Companies pay less tax on global profits

Fall in total taxes by the average FTSE100 company from 2009

UHY Hacker Young, an accountancy group, says the total global taxes paid by the average FTSE100 company fell to 24.5 per cent of its global profits in 2012, compared with 35.8 per cent in 2009.

It attributes the fall to companies’ “greater profits overseas, allowing them to take advantage of lower prevailing tax rates in those jurisdictions”.

The UK coalition has reduced the headline corporate tax rate from 28 per cent to 24 per cent with plans to cut it further to 21 per cent by 2014. Countries such as Canada and Italy have also made their tax regimes more attractive for corporations.

However, the effective average corporate tax rate, which takes account of other features of the corporate tax environment, such as capital allowances and interest deductions, has not fallen by as much.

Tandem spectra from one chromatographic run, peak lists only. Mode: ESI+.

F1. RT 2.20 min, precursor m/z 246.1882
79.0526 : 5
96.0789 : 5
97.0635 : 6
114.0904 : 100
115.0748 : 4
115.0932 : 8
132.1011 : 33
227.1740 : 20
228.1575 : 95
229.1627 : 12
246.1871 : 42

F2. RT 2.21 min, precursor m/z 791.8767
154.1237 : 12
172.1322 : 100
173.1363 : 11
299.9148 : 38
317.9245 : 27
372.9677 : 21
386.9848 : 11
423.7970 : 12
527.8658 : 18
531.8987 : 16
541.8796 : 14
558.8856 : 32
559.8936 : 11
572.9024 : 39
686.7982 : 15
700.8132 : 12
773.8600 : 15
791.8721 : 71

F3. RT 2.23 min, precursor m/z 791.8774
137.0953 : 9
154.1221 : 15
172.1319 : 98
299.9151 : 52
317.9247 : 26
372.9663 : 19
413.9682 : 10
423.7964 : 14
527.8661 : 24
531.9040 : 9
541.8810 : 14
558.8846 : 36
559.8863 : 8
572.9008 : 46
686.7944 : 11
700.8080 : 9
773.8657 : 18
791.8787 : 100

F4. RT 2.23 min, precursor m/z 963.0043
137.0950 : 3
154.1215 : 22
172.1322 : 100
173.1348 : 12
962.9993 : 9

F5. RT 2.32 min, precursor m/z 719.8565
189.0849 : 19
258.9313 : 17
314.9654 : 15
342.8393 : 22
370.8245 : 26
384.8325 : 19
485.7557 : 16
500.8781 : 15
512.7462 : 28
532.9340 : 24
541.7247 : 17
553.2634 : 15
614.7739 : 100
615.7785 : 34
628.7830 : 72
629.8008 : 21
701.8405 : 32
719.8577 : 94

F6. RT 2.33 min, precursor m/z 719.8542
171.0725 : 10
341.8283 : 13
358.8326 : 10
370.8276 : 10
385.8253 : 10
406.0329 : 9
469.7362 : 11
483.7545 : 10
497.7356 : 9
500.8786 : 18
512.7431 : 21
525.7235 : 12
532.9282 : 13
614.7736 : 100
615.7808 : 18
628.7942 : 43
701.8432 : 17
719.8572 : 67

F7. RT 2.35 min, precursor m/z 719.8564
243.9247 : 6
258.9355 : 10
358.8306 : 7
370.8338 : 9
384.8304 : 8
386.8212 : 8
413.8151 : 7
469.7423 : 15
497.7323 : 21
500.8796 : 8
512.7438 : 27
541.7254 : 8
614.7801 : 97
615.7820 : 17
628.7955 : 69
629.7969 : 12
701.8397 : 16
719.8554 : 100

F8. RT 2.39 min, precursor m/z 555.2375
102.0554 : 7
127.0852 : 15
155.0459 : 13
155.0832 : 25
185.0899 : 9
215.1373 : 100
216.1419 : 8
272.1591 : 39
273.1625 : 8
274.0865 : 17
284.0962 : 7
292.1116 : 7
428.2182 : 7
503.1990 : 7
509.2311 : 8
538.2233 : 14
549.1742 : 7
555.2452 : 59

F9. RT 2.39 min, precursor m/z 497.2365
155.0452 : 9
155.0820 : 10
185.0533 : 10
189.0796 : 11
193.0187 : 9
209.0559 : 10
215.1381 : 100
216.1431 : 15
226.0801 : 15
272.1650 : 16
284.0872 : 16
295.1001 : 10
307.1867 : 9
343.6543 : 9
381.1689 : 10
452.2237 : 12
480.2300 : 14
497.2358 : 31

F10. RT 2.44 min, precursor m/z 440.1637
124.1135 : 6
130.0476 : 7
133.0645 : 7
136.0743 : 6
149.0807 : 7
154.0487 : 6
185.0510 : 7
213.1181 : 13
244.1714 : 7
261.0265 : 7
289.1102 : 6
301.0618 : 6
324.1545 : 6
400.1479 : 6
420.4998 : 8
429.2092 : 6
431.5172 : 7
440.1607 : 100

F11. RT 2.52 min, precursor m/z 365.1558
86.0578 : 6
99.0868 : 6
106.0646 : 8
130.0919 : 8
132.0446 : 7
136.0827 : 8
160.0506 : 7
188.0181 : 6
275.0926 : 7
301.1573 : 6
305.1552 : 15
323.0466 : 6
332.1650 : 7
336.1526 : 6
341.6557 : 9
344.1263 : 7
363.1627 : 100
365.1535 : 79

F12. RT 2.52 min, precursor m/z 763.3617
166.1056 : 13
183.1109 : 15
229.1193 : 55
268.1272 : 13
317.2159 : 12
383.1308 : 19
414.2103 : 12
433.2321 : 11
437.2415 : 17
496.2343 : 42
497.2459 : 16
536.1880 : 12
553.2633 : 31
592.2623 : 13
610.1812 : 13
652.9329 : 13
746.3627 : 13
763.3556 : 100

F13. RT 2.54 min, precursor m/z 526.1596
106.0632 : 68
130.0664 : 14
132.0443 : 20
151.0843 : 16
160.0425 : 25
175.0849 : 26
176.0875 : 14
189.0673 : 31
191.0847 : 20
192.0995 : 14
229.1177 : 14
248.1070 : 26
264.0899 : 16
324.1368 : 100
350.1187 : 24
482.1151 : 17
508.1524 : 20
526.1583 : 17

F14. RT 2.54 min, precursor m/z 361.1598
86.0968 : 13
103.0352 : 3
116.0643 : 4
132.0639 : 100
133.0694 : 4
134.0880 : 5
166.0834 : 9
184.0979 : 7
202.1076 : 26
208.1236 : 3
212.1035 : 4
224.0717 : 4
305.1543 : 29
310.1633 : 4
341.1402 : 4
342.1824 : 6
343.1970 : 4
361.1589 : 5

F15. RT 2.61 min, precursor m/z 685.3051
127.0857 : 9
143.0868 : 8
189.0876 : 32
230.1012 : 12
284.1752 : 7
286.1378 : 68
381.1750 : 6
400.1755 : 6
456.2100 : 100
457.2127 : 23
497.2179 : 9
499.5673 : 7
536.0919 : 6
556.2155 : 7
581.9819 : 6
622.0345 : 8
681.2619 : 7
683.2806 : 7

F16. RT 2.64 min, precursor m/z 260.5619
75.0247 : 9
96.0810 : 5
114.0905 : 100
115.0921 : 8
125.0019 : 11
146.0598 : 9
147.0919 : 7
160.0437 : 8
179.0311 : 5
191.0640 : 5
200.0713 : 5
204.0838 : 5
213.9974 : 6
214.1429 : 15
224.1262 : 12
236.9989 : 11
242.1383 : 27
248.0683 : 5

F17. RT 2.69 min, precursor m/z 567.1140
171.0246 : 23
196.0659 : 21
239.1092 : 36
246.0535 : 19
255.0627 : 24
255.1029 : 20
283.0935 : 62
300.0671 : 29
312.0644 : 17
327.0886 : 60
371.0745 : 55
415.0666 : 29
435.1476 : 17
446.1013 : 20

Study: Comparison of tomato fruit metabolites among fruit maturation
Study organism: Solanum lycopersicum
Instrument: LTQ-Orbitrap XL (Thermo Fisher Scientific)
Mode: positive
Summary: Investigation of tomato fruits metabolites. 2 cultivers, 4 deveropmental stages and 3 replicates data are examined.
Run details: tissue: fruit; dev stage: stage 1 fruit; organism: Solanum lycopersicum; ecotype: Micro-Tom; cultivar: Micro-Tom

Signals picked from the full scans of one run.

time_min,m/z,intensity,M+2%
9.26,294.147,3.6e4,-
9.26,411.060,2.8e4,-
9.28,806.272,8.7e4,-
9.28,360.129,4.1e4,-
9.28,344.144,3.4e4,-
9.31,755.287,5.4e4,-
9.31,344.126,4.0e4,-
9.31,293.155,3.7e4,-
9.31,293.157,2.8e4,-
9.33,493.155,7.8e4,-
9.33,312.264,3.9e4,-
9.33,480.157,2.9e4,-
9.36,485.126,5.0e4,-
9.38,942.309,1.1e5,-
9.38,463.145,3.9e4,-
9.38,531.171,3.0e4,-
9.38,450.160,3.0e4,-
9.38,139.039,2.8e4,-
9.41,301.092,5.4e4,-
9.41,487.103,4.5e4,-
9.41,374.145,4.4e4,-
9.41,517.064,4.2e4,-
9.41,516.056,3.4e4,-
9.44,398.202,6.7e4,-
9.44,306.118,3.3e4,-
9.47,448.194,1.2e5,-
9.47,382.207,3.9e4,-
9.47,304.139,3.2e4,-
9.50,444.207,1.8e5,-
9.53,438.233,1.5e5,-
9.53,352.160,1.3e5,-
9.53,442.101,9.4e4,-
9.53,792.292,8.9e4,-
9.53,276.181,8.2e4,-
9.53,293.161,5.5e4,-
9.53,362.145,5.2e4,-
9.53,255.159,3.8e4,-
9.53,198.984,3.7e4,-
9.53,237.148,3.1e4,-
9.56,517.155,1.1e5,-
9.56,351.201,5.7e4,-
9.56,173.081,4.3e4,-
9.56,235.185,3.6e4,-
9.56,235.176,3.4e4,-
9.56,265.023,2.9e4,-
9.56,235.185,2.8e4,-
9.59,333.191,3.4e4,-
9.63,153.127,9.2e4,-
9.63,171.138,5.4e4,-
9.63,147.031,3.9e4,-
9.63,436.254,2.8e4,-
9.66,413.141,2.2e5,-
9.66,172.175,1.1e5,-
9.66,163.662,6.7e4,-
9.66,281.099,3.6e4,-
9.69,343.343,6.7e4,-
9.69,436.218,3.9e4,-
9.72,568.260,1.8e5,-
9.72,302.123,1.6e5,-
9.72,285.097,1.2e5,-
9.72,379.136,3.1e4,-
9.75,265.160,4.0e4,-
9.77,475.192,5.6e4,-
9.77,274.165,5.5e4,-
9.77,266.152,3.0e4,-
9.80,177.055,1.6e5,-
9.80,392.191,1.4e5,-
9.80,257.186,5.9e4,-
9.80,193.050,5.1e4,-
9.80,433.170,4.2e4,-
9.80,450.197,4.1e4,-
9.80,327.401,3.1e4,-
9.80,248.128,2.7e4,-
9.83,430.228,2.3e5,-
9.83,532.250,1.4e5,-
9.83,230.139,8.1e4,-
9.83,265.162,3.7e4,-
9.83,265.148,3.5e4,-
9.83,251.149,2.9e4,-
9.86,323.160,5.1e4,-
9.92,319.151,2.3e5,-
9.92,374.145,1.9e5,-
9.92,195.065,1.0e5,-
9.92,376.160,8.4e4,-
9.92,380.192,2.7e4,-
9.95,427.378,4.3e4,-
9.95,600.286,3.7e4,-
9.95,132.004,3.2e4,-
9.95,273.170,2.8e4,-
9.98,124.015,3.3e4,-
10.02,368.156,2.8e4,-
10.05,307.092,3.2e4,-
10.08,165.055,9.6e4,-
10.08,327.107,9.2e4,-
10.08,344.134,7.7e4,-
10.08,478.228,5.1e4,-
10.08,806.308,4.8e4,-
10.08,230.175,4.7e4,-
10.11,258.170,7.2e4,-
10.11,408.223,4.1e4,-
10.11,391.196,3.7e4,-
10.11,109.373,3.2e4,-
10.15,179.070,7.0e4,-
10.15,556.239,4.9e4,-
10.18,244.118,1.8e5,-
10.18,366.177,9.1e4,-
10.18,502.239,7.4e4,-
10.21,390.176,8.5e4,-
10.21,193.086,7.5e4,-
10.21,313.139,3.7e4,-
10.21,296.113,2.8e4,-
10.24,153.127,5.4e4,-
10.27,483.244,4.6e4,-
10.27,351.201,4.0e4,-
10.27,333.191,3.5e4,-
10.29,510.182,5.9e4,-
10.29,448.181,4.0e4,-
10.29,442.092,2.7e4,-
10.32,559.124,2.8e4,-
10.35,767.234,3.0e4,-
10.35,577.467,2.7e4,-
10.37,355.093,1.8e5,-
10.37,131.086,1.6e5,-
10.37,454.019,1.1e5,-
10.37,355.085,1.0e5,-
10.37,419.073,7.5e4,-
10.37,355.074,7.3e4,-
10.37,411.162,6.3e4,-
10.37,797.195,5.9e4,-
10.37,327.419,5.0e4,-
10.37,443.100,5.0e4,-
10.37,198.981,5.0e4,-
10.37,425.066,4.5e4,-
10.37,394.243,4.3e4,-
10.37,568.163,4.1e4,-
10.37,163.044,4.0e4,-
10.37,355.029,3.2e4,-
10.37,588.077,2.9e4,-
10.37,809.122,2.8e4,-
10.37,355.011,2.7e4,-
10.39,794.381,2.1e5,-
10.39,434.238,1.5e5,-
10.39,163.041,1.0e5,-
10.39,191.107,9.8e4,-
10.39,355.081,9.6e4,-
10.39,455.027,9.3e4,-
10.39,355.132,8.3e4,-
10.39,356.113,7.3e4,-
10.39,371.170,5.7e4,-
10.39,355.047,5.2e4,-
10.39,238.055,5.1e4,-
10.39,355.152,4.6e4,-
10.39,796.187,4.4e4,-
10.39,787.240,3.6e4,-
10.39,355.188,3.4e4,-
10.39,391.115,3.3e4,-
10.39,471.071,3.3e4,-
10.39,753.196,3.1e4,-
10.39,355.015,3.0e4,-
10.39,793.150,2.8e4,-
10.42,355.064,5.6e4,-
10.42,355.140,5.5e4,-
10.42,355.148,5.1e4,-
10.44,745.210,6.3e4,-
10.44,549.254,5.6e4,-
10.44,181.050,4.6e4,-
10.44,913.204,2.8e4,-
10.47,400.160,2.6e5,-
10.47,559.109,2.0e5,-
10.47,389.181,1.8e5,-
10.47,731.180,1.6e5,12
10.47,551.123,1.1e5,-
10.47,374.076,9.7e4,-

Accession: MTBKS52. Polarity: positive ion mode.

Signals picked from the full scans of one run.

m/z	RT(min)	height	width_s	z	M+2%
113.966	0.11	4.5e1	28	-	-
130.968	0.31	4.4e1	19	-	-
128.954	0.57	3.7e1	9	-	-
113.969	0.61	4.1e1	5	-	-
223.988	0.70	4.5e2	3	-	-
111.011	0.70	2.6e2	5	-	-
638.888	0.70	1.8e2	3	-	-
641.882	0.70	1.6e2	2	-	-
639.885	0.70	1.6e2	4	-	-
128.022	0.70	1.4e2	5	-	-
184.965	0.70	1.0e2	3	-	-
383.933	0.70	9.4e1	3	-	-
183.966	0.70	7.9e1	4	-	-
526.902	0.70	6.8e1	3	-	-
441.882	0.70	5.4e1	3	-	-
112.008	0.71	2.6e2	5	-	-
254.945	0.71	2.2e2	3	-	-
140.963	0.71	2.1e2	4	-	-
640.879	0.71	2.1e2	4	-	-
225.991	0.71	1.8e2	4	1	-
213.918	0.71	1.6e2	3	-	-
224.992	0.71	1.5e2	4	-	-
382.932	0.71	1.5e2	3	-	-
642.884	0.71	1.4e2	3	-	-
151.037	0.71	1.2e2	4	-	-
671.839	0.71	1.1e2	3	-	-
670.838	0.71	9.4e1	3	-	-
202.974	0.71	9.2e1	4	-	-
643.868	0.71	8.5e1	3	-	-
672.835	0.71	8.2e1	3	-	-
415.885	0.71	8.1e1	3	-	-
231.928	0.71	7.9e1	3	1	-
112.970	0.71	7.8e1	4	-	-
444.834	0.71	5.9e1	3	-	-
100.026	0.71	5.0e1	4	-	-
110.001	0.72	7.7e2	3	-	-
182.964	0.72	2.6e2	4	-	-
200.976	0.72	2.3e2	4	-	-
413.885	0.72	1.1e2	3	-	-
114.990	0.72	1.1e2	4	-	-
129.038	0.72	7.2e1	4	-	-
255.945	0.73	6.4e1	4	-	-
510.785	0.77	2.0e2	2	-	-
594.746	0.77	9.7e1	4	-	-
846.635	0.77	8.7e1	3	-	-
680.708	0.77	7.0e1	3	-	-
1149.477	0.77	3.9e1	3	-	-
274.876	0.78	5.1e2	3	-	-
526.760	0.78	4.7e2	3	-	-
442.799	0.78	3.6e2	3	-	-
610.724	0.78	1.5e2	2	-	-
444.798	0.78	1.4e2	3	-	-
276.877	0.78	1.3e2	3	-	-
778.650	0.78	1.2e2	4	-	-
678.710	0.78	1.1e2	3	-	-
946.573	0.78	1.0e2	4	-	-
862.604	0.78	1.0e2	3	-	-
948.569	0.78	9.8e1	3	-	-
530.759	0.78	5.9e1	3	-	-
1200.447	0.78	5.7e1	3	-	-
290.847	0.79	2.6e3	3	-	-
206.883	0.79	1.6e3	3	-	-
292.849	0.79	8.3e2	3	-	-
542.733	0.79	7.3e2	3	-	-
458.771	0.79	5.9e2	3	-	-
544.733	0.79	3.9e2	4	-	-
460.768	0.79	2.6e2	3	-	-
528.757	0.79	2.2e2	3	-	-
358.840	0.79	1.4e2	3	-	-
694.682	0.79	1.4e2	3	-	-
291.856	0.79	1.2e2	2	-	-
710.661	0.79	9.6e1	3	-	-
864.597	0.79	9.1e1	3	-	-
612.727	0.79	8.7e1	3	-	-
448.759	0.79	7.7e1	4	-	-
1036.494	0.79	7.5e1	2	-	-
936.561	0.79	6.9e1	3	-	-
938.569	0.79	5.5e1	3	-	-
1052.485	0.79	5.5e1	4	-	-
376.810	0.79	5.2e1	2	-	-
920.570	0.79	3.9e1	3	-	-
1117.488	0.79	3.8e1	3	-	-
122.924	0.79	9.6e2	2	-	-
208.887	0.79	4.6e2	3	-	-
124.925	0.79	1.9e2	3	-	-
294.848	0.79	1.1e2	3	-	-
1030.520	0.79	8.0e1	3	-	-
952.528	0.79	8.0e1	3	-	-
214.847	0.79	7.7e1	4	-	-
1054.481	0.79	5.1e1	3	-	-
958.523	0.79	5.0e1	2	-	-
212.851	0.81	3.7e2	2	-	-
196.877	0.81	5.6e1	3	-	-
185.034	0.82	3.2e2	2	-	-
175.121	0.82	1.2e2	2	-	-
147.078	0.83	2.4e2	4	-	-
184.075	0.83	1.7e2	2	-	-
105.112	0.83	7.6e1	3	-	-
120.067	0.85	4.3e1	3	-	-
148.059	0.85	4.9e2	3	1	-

According to the Oxford University Centre for Business Taxation, this effective rate in the UK was 24.8 per cent in early 2012, down only 1 percentage point from 2009. This is because capital allowances have been reduced, as well as the headline rate.

Michael Devereux, an Oxford professor and director of the CBT, commented on the Hacker Young finding, saying that, “I suspect this does not reflect a real underlying trend.” Corporate tax receipts are known to be strongly cyclical.

Prof Devereux suggested instead that the tax treatment of losses that companies racked up during the crisis might have played an important role in any fall in the share of profits paid in taxes.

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